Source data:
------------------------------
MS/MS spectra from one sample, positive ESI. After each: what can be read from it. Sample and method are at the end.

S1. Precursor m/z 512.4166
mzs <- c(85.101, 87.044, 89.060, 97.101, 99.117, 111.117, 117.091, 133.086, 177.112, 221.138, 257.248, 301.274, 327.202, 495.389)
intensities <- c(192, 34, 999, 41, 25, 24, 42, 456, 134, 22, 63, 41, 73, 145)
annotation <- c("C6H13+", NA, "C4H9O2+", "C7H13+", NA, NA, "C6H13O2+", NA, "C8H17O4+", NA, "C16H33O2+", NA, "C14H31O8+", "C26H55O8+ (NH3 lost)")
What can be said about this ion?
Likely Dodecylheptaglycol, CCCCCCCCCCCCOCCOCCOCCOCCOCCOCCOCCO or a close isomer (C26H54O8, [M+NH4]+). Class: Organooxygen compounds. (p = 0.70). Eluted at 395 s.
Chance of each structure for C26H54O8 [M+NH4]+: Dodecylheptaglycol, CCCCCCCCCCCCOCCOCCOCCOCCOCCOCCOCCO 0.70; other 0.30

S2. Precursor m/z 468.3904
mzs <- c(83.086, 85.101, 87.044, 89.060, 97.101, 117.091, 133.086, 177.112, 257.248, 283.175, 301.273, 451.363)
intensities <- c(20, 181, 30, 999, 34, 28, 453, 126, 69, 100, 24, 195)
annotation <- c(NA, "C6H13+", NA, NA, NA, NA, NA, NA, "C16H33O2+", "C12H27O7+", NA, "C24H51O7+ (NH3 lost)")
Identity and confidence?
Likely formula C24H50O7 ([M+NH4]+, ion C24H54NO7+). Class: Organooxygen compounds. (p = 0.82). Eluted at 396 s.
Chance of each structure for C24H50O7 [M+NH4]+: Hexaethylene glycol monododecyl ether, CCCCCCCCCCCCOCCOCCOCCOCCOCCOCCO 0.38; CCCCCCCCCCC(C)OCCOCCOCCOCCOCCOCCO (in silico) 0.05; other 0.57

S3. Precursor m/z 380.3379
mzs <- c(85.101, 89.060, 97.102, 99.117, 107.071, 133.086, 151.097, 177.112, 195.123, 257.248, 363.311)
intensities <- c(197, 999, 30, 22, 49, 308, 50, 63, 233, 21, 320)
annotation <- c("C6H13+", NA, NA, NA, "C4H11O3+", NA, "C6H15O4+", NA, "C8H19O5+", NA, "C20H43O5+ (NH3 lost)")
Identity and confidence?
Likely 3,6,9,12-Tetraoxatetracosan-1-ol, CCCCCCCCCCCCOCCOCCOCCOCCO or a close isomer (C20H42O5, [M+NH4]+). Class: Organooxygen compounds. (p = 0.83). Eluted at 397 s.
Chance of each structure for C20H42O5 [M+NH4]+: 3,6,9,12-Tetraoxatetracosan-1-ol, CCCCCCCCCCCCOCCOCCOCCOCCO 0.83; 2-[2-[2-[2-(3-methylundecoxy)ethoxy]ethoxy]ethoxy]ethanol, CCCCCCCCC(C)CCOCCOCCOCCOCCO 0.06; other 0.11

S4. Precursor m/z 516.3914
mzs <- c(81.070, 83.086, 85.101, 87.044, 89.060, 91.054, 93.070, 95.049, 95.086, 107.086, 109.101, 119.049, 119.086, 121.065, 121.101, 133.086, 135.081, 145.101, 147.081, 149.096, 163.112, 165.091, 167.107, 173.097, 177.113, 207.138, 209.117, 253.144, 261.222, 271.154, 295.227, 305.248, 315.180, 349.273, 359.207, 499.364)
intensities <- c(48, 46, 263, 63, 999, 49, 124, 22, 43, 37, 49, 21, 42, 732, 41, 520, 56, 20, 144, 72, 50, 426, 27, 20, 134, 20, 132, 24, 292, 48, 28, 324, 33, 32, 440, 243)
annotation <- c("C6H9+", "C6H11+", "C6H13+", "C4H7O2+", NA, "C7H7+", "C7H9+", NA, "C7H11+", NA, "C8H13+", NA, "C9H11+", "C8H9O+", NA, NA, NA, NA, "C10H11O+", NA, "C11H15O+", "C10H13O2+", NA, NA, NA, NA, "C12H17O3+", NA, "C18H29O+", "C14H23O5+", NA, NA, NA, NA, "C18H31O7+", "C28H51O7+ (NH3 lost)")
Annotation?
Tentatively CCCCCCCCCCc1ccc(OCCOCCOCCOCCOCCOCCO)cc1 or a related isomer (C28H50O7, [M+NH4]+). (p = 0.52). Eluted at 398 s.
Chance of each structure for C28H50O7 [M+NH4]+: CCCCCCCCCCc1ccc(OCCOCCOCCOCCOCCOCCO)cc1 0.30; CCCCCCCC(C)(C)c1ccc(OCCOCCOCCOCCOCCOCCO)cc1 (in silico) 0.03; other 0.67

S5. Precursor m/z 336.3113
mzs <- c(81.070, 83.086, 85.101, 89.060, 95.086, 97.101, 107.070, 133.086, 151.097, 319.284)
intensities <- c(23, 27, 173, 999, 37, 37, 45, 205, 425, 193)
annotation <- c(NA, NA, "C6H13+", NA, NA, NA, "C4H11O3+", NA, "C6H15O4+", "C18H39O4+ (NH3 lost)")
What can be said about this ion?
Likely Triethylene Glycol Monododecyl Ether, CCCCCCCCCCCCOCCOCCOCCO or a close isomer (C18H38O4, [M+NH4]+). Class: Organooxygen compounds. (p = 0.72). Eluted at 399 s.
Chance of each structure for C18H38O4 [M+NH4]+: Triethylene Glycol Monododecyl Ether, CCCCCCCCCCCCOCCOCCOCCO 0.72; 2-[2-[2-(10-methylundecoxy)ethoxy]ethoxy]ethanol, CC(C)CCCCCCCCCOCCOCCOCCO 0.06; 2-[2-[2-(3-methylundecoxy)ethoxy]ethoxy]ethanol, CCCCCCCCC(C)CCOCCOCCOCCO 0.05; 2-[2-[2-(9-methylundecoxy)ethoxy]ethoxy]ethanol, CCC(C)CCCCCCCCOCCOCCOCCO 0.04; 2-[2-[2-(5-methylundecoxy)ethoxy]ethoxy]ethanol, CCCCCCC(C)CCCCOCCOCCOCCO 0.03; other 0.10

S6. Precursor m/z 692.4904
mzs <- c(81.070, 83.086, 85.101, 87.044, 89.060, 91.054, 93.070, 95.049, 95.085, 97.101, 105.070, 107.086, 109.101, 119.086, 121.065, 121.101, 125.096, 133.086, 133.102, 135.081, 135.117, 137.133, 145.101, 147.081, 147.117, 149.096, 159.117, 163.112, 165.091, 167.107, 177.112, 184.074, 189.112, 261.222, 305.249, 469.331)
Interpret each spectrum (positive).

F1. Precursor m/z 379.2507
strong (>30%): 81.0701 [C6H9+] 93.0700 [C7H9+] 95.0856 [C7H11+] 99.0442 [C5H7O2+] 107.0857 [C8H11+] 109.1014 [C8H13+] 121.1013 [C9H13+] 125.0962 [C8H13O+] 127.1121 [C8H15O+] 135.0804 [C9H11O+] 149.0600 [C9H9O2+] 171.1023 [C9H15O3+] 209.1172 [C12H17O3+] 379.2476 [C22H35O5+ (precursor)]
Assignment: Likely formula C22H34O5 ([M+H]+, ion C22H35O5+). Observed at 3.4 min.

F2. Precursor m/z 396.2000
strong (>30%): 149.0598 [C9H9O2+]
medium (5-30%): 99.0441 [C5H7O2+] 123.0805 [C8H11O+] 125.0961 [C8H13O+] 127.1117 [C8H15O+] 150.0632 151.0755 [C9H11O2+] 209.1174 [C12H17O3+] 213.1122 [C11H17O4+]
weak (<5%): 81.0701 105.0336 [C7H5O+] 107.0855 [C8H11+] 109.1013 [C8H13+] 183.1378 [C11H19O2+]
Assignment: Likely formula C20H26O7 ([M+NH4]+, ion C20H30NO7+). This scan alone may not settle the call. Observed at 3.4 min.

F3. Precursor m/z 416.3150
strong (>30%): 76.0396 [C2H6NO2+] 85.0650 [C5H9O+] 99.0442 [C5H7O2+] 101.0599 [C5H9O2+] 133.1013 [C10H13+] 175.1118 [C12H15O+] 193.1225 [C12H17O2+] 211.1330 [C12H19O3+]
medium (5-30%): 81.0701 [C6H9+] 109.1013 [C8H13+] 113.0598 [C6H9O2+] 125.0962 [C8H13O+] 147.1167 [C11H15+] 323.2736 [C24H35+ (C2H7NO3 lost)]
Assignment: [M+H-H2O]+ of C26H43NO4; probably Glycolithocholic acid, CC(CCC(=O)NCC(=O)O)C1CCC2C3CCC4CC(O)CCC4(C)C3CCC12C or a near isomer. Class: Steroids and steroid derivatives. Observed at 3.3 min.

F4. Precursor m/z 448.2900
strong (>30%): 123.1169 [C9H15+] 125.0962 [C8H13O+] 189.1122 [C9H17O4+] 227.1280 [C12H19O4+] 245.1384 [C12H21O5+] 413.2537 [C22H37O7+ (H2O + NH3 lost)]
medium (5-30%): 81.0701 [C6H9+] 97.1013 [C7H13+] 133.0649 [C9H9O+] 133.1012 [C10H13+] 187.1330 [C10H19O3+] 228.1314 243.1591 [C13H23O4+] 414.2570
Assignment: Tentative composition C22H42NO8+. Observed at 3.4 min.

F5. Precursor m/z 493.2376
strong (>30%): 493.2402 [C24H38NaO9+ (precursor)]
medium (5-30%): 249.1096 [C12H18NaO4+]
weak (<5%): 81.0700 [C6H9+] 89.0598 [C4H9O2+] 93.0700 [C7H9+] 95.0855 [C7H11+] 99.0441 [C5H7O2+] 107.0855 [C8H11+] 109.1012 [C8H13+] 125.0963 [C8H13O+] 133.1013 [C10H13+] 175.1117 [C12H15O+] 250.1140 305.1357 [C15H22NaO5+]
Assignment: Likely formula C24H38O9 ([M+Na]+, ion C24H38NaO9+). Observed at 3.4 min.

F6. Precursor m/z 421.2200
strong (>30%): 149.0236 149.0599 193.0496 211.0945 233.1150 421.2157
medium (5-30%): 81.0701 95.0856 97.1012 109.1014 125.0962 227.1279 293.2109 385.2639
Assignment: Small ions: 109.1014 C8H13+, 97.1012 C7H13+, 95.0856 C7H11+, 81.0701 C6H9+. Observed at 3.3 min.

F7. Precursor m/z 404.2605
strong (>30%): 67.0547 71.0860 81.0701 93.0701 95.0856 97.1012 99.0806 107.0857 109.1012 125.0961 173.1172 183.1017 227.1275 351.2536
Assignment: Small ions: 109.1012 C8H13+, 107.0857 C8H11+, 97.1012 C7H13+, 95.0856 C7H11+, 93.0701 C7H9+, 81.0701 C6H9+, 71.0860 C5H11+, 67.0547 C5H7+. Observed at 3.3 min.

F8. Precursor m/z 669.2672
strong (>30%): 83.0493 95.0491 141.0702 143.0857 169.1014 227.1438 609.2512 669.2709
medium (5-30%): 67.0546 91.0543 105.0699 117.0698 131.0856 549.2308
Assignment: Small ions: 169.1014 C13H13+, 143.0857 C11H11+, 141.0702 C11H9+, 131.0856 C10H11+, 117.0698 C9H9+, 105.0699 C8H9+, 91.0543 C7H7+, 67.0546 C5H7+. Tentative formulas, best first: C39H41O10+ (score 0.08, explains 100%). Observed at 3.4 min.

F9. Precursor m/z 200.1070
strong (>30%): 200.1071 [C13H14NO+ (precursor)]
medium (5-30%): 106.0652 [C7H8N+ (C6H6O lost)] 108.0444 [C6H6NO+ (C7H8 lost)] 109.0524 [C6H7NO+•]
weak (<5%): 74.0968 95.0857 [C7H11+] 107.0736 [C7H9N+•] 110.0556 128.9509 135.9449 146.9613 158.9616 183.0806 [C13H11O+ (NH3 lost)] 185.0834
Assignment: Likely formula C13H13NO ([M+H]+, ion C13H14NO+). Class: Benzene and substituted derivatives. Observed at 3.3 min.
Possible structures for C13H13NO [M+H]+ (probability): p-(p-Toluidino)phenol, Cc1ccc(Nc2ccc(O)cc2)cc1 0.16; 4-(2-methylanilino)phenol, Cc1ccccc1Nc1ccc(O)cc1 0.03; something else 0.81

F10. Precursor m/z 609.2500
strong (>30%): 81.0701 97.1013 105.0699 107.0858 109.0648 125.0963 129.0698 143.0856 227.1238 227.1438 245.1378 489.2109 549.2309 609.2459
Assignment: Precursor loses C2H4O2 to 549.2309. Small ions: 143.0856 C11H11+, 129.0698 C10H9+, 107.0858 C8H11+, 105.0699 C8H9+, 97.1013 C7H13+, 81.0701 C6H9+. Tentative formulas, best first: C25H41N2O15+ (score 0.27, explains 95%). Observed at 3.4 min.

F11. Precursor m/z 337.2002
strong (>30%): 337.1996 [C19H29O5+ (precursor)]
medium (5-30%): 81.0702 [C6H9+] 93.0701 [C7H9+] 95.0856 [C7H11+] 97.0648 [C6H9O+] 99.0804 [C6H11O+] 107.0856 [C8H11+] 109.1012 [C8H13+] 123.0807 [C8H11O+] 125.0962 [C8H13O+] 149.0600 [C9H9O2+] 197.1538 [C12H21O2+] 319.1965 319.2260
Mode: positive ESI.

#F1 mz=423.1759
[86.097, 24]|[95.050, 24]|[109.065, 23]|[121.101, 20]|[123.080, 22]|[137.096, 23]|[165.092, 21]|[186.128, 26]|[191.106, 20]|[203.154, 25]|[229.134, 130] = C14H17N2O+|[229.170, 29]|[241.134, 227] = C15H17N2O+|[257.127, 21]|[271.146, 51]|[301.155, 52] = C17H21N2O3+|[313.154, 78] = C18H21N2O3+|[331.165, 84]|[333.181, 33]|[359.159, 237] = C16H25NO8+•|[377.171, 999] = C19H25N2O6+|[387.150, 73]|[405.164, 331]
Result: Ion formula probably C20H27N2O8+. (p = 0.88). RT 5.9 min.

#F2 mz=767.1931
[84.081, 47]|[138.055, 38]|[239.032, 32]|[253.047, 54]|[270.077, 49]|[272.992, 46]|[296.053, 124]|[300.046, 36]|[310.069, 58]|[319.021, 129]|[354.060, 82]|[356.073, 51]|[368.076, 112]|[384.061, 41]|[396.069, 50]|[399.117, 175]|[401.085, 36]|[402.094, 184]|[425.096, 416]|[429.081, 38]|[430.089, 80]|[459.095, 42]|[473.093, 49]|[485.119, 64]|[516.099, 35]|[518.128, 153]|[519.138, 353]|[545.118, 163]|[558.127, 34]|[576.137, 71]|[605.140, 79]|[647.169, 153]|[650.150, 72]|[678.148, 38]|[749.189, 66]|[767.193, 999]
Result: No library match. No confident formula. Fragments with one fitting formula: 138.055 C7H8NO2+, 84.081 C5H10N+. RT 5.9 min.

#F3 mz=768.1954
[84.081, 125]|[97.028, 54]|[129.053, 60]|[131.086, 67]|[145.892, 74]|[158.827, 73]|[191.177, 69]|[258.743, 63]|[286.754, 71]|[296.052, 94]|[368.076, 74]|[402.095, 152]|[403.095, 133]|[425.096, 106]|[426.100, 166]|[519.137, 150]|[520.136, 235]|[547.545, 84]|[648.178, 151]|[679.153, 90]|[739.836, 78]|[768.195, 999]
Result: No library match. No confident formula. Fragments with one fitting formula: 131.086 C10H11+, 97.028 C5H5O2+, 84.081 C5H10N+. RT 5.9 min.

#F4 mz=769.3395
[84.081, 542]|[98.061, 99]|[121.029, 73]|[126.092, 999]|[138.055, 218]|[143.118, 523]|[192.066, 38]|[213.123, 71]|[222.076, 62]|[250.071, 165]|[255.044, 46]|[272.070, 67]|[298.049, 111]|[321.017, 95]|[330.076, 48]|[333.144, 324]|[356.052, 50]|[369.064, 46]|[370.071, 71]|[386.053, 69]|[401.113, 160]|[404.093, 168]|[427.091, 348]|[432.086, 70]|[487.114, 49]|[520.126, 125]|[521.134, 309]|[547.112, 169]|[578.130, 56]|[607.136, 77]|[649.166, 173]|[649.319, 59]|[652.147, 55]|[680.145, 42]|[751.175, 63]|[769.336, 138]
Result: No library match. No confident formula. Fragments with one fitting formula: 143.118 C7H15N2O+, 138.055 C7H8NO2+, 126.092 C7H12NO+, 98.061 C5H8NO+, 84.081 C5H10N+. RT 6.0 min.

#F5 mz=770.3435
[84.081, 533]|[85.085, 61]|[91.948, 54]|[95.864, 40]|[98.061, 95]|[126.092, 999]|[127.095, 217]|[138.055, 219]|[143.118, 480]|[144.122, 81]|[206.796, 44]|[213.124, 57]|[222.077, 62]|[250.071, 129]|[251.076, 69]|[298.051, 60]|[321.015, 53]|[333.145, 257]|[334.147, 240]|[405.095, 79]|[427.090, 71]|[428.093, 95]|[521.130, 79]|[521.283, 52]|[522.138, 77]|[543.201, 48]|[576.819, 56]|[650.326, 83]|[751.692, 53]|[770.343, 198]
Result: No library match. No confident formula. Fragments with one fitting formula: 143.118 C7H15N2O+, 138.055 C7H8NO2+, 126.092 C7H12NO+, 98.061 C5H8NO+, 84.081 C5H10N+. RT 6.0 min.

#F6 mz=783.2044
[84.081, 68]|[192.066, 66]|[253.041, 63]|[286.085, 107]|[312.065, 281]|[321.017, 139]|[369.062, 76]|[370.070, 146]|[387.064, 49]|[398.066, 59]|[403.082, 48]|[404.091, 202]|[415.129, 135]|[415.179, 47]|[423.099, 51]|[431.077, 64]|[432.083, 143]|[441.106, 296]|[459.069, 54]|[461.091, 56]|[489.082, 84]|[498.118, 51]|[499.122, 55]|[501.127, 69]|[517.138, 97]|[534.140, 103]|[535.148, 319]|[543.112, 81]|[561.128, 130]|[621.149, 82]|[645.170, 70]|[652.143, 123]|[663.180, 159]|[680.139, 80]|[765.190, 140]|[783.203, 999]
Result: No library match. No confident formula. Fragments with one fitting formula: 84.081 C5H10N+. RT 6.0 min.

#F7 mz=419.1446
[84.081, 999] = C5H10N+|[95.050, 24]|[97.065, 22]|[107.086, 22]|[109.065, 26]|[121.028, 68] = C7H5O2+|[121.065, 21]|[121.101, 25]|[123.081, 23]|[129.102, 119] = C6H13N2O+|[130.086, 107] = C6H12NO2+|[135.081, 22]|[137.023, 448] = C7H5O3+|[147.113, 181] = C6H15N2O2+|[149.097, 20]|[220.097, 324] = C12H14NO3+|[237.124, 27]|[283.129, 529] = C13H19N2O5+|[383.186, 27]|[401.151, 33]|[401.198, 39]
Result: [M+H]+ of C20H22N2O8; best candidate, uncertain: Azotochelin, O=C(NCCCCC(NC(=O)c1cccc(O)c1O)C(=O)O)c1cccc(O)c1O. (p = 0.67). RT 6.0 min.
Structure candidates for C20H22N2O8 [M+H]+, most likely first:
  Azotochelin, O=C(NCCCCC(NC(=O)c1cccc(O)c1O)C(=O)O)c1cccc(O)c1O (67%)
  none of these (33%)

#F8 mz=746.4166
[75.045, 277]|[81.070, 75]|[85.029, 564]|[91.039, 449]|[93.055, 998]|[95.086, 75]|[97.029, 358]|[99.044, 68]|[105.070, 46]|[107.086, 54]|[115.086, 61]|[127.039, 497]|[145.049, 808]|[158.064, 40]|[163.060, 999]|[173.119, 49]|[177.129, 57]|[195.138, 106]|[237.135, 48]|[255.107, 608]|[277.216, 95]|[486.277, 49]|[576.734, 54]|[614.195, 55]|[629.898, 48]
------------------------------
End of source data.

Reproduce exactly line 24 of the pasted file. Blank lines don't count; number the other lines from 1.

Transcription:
mzs <- c(81.070, 83.086, 85.101, 87.044, 89.060, 91.054, 93.070, 95.049, 95.086, 107.086, 109.101, 119.049, 119.086, 121.065, 121.101, 133.086, 135.081, 145.101, 147.081, 149.096, 163.112, 165.091, 167.107, 173.097, 177.113, 207.138, 209.117, 253.144, 261.222, 271.154, 295.227, 305.248, 315.180, 349.273, 359.207, 499.364)